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Posted by on February 26, 2014 in Culture, News stories, Theology


Why churches get (and sometimes stay) stuck

14 months ago, I wrote a post on the idolatry of nostalgia, worshipping the good old days. This afternoon, I read a passage that speaks to the same issue. In his book, Dangerous Church: Risking Everything to Reach Everyone, pastor John Bishop states,

Dangerous churches are willing to look back in order to take the next step forward. Unfortunately, often we get caught looking at the past, at our accomplishments and failures, and our vision is limited and determined by what we have already done. We stay where we, stuck in our old ways of doing things, or we expect a miracle of the distant past to happen again. We stick with what is comfortable and normal. We allow for God’s work, but only in the ways we have seen him work in the past.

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Posted by on February 21, 2014 in Books, Church, Quotes


Impact of Social Media

Social Media Video 2013 is a powerful description of the impact of social media on today’s generation. It caused me to ask, How can church leaders make better use of social media in presenting the gospel? We need to become more creative in presenting our timeless message.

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Posted by on February 20, 2014 in Church, Videos


How dangerous is your church?

Dangerous church? I wonder how many of us have worked hard in our churches to be the opposite, to be safe. I would venture to say that most of us have become experts in creating safety. We know how to create a safe environment, safe programs, safe messages, and safety procedures. We have perfected the art of the safe church. We have made sure people will be welcomed, served, and not offended in our services. So why should we now be dangerous?

To be a dangerous church is to be about what Jesus was about. It is to be singularly, radically, and dangerously focused on making disciples of all the nations, baptizing them in the name of the Father, the Son, and the Holy Spirit.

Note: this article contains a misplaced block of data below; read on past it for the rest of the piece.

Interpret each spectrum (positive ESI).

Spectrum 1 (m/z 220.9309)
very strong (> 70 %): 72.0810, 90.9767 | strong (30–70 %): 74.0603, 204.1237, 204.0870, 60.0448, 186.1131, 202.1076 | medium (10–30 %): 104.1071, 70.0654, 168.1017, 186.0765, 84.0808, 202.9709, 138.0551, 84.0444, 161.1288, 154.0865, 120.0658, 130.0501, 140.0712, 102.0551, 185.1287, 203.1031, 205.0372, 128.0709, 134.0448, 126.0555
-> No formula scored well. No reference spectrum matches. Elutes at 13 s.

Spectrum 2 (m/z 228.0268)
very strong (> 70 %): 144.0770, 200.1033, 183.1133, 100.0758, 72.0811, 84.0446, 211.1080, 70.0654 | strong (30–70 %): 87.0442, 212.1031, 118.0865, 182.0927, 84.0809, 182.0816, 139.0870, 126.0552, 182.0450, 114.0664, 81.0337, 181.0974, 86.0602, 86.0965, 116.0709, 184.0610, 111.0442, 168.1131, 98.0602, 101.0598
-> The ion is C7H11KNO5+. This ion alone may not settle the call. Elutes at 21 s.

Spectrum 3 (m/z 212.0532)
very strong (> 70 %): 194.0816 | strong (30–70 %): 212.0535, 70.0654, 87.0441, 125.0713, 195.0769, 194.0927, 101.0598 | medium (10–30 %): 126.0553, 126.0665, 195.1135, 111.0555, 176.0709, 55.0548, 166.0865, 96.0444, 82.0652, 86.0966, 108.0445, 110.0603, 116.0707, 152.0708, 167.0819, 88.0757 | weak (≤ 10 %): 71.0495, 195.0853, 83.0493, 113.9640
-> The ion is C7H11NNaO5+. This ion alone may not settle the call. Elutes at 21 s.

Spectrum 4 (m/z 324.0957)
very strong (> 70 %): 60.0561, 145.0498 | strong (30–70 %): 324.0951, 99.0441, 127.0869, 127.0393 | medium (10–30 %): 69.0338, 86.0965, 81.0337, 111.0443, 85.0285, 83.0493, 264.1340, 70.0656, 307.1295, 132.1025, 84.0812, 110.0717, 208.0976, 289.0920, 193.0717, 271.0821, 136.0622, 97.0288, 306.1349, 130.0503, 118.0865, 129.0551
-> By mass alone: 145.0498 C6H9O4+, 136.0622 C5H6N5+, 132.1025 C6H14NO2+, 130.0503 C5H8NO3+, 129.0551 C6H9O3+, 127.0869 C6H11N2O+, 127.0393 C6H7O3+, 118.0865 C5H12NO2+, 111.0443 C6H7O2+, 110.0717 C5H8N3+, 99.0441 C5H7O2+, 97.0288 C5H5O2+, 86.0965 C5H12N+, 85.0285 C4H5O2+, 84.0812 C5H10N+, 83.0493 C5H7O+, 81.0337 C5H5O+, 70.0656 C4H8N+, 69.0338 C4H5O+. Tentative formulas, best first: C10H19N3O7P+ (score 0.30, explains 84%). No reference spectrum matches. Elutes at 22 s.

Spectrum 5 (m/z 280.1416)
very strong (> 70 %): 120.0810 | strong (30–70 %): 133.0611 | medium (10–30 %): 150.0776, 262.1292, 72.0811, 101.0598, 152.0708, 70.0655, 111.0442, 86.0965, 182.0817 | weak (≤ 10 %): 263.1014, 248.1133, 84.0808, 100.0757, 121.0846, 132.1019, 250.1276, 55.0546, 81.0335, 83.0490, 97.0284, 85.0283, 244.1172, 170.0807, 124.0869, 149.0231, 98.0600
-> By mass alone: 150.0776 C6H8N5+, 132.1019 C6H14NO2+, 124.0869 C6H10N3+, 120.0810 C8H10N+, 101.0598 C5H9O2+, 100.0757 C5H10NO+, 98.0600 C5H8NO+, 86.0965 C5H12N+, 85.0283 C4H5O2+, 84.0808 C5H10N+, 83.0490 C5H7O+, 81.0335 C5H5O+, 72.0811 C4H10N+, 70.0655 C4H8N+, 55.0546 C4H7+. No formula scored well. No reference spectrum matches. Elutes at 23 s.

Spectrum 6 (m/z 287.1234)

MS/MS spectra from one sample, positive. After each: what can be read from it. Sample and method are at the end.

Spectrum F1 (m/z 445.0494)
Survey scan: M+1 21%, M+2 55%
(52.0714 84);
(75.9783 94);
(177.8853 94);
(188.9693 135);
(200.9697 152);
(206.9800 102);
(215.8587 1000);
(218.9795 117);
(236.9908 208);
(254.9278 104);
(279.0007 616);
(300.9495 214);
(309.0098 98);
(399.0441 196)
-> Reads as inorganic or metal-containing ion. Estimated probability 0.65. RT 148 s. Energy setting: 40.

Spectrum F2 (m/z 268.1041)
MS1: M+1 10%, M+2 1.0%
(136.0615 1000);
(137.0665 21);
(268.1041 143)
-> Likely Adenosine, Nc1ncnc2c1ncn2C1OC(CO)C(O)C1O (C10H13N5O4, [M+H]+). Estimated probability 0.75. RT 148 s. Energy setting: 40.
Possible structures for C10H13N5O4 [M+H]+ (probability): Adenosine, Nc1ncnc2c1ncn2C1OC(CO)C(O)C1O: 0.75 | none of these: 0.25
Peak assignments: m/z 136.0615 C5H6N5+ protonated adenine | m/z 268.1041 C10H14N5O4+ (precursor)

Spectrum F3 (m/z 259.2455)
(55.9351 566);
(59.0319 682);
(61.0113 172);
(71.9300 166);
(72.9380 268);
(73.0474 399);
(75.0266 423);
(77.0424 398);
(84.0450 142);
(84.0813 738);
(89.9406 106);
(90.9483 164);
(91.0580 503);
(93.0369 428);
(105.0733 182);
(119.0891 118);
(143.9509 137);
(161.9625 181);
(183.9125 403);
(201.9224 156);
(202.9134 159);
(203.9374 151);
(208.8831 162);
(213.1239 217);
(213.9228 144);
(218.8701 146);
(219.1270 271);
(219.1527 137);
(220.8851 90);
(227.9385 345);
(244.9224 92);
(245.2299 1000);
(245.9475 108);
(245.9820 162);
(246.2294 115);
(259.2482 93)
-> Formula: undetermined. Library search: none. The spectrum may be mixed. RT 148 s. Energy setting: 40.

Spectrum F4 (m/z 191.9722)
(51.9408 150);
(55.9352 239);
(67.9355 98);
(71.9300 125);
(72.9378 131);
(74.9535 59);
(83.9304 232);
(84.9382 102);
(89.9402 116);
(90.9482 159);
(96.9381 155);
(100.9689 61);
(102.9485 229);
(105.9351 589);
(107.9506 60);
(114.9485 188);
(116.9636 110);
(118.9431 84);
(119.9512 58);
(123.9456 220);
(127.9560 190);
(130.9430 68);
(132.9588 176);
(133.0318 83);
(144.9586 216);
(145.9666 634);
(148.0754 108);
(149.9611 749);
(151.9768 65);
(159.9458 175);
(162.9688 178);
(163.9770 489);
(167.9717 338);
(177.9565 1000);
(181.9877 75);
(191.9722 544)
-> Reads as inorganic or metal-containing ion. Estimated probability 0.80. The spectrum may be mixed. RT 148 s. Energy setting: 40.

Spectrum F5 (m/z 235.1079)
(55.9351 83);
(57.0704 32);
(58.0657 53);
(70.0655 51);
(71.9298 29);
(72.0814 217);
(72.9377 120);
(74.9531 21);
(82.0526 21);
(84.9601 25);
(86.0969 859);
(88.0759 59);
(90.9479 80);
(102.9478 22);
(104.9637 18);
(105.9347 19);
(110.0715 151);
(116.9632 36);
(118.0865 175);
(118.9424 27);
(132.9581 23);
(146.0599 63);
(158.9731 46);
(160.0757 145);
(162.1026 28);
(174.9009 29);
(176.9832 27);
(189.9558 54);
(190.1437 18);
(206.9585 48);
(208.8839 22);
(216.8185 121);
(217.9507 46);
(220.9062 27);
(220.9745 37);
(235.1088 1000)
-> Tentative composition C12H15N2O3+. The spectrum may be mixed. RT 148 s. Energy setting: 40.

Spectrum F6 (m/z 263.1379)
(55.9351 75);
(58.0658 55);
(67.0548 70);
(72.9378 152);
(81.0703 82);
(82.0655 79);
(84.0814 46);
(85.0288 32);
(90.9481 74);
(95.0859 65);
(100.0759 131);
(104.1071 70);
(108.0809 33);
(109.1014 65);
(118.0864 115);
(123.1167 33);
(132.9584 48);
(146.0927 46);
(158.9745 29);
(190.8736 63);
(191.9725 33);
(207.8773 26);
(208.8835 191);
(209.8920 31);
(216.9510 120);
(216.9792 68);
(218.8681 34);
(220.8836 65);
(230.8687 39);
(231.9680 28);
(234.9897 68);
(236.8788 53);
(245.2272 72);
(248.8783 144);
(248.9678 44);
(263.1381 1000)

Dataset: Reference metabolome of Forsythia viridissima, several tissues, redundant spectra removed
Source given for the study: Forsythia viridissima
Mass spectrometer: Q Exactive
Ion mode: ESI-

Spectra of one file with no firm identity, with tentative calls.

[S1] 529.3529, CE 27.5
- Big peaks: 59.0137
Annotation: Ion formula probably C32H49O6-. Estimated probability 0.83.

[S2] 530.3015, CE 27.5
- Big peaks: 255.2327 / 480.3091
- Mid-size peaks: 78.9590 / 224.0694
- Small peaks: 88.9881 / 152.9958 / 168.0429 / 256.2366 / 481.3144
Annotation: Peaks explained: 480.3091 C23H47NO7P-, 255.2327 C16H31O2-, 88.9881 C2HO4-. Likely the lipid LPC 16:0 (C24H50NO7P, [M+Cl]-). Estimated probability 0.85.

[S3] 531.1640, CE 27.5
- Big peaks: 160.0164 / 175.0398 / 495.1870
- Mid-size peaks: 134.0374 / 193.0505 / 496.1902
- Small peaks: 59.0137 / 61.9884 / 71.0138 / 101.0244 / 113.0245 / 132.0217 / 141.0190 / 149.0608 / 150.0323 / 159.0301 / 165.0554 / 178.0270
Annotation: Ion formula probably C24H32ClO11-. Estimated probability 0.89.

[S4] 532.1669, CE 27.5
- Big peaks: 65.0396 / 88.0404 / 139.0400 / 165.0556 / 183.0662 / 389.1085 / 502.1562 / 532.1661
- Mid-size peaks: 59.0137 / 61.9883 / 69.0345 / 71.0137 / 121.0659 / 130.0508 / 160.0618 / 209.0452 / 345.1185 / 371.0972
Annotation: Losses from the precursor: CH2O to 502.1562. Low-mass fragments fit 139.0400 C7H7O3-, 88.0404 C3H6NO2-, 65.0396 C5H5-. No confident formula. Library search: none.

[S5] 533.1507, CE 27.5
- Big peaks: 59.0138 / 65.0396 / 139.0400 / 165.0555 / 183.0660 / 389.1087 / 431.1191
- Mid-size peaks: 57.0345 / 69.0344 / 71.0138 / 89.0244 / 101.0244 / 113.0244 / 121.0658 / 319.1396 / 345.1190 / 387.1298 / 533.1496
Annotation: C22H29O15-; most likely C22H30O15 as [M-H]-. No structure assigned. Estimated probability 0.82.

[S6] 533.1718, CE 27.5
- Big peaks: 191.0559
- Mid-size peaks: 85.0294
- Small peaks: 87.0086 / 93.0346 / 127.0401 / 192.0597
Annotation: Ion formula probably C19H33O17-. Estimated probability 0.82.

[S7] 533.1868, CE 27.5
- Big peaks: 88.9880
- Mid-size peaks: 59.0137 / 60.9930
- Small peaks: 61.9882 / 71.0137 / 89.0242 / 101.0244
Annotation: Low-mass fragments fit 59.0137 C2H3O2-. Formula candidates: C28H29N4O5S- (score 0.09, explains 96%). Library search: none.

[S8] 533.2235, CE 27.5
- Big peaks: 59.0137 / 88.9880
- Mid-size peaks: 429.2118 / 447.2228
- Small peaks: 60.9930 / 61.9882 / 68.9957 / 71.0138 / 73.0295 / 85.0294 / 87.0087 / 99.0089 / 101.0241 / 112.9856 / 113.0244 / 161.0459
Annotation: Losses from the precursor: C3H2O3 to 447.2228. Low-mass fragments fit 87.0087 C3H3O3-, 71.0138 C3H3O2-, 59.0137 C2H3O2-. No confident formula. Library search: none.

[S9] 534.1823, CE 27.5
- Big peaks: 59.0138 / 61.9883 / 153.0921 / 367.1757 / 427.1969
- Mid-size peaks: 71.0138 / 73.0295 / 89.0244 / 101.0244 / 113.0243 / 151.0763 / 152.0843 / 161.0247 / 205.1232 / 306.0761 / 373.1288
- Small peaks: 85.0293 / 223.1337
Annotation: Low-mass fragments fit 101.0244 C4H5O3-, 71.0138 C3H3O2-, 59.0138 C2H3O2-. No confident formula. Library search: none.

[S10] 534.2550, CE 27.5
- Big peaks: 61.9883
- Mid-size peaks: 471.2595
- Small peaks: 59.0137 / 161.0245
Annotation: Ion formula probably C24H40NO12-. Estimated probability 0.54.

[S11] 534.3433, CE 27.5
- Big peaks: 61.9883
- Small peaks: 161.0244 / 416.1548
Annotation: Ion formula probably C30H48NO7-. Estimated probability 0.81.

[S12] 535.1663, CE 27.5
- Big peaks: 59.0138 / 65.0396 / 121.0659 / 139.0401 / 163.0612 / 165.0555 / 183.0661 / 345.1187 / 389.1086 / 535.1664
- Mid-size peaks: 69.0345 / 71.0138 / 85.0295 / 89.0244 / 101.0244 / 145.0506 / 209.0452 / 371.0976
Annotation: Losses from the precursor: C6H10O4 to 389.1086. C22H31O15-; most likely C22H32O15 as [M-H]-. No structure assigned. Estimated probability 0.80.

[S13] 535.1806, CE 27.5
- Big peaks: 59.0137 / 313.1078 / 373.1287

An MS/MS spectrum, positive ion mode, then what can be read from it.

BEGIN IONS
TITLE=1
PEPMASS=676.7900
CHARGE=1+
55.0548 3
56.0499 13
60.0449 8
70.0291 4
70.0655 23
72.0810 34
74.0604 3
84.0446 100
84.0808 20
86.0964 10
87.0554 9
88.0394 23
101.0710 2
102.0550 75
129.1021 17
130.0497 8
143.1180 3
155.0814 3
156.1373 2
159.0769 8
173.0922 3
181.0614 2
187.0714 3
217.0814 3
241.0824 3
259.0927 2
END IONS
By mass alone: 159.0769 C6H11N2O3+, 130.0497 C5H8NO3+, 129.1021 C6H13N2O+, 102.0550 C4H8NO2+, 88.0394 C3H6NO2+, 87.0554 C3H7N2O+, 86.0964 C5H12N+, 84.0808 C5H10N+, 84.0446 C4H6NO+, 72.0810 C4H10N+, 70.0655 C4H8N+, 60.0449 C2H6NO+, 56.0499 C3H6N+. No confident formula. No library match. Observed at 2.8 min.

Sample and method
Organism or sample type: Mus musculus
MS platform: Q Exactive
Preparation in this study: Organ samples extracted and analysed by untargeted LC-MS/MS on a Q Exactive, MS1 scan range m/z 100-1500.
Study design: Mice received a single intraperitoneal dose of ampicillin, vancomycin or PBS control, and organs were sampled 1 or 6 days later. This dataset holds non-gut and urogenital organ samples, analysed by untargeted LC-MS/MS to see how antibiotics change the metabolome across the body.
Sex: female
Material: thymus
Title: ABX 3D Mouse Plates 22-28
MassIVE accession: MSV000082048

We can take our cue from Paul’s words in Acts 20:24: “But my life is worth nothing to me unless I use it for finishing the work assigned me by the Lord Jesus–the work of telling others the Good News about the wonderful grace of God.” Sadly, statistics tell us that most churches are either confused about what it means to reach people for Christ or too comfortable to reach people for Christ, thus not changing the way they attempt to reach the world. Churches have become too safe.

Rick Warren, in the Foreword to Dangerous Church: Risking Everything to Reach Everyone, by John Bishop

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Posted by on February 19, 2014 in Books, Church, Evangelism, Quotes


Tales from Tsibanobalka – 2014 edition

From February 9-17, Carol and I were in Tsibanobalka, Russia, where we served at the House of Grace. Here is our report of our activities. Click on the link if you’d prefer a full copy of the pdf version.

Russia 2014 trip report-1 Russia 2014 trip report-2 Russia 2014 trip report-3 Russia 2014 trip report-4 Russia 2014 trip report-5 Russia 2014 trip report-6 Russia 2014 trip report-7 Russia 2014 trip report-8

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Posted by on February 18, 2014 in House of Grace, Ministry, Missions, Russia


Novel insights about love

While traveling to and from Russia, I read the Steven James’ latest novel, Singularity (The Jevin Banks Experience, Book #2). It was a good, well written story that kept me engrossed and helped pass the time on the long flights and layovers.

I appreciate how the author weaves Christian values and principles into his stories without coming across as preachy. While entertaining, the author causes his readers to think. Here is an insightful quote on the nature of love.

It’s a mystery to me how love can offer you more than you’d ever imagine and allow you to give away what you don’t even realize you have—and somehow end up richer for it all in the end. The more you give, the more you have to give; the more you keep love to yourself, the less of it you have. It’s the paradox at the heart of every relationship.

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Posted by on February 18, 2014 in Books, Quotes